var authenticationController = new AuthenticationController(mockAuthenticationService.Object);
            var actionResult = (RedirectToRouteResult) authenticationController.Login(username, password);

            Assert.That(actionResult.RouteValues["controller"], Is.EqualTo("Home"));
            Assert.That(actionResult.RouteValues["action"], Is.EqualTo("Index"));

            mockAuthenticationService.VerifyAll();
        }
    }
}

So that’s not too bad – we’ve driven the code design from tests (simplistic as it is), but it doesn’t really reflect the Scenario – at least in terms of the way it reads. If test code is supposed to act as documentation then it isn’t clear what the scenario was that this fixture came out of. Also we’ve got 2 clear assertions in there and one slightly less clear one (in the form of the mock verification). The other thing here is that the arrange/act part of the test is all in the one test method – again, potentially making it less readable.

How about this then:


using System.Web.Mvc;
using ExampleTDDWebApp.Web.Controllers;
using ExampleTDDWebApp.Web.Models;
using Moq;
using NUnit.Framework;

namespace ExampleTDDWebApp.Tests
{
    [TestFixture]
    public class AuthenticationControllerLoginSuccessfulTests
    {
        private const string VALID_USERNAME = "bill@ben.com";
        private const string VALID_PASSWORD = "flobberdob";

        private Mock _mockAuthenticationService;
        private RedirectToRouteResult _actionResult;

        [SetUp]
        public void GivenALoginController_WhenUSerSuppliesValidCredentials()
        {
            _mockAuthenticationService = new Mock();

            _mockAuthenticationService
                .Setup(service => service.AuthenticateUserCredentials(It.IsAny(), It.IsAny()))
                .Returns(true);

            _actionResult = (RedirectToRouteResult)new AuthenticationController(_mockAuthenticationService.Object).Login(VALID_USERNAME, VALID_PASSWORD);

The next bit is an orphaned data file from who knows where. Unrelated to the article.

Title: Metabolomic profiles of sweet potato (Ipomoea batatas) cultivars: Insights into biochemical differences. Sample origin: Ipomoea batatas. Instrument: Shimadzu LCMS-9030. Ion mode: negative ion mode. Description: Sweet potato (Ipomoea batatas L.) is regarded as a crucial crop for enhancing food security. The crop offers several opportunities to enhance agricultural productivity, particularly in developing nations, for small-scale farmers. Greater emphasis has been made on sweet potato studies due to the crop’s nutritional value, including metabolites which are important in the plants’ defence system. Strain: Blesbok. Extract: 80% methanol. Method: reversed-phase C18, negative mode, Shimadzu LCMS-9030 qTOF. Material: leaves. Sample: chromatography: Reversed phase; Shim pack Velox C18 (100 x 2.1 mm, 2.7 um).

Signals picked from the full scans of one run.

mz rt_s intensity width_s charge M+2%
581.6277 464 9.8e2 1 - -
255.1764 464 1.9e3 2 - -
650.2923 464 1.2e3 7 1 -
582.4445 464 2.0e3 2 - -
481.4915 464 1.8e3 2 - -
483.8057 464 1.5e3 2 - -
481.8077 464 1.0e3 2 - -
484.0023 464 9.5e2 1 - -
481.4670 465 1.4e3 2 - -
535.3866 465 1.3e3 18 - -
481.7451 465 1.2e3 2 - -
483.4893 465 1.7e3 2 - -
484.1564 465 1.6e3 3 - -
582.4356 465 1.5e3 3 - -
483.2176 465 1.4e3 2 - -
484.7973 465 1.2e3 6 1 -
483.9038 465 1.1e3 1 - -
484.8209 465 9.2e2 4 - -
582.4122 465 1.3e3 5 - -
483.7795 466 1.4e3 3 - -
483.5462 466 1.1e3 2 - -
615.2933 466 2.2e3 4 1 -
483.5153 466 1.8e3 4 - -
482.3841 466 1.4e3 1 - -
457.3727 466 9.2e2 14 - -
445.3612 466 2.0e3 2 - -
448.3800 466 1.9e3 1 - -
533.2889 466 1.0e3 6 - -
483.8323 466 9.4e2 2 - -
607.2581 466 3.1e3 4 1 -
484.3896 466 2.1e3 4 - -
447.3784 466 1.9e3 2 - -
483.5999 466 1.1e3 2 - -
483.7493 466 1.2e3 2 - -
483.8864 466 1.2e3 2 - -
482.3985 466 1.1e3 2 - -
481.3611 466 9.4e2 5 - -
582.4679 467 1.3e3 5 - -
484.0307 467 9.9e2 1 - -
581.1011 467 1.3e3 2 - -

}

        [Test]
        public void ThenTheAuthenticationServiceIsCalledWithTheCredentials()
        {
            _mockAuthenticationService.Verify(service => service.AuthenticateUserCredentials(VALID_USERNAME, VALID_PASSWORD));
        }

        [Test]
        public void ThenRedirectionGoesToTheHomeController()
        {
            Assert.That(_actionResult.RouteValues["controller"], Is.EqualTo("Home"));
        }

        [Test]
        public void ThenRedirectionGoesToIndexAction()
        {
            Assert.That(_actionResult.RouteValues["action"], Is.EqualTo("Index"));
        }
    }
}

That’s loads better:

  • Tests clearly separated – this case one assertion/verification per test method.
  • Setup and Test methods reflect the scenario – and hence required behaviour
  • Setup (Given and When) is less dense.
  • Verification on the mock Authentication service is more explicit
This style was adopted earlier this year in the development team at Esendex for pretty much all automated tests we write – Unit, Integration and even End-to-End Acceptance tests. It’s become a part of our development culture – so much so that it feels odd when not writing tests using this style.
What next? Well my esteemed colleague @MrAndrew is currently working on a BDD plugin for NUnit – this hopefully should improve things by adding some useful syntactic sugar into the mix when marking up the test code with more obvious ‘Given’ ‘When’ and ‘Then’ type attributes.
Thx to all the @Esendex dev team (current and former) – @samwessell, @darrenliddell, @neilkilbride, @jbjon and @ruby_gem for bringing me round to this!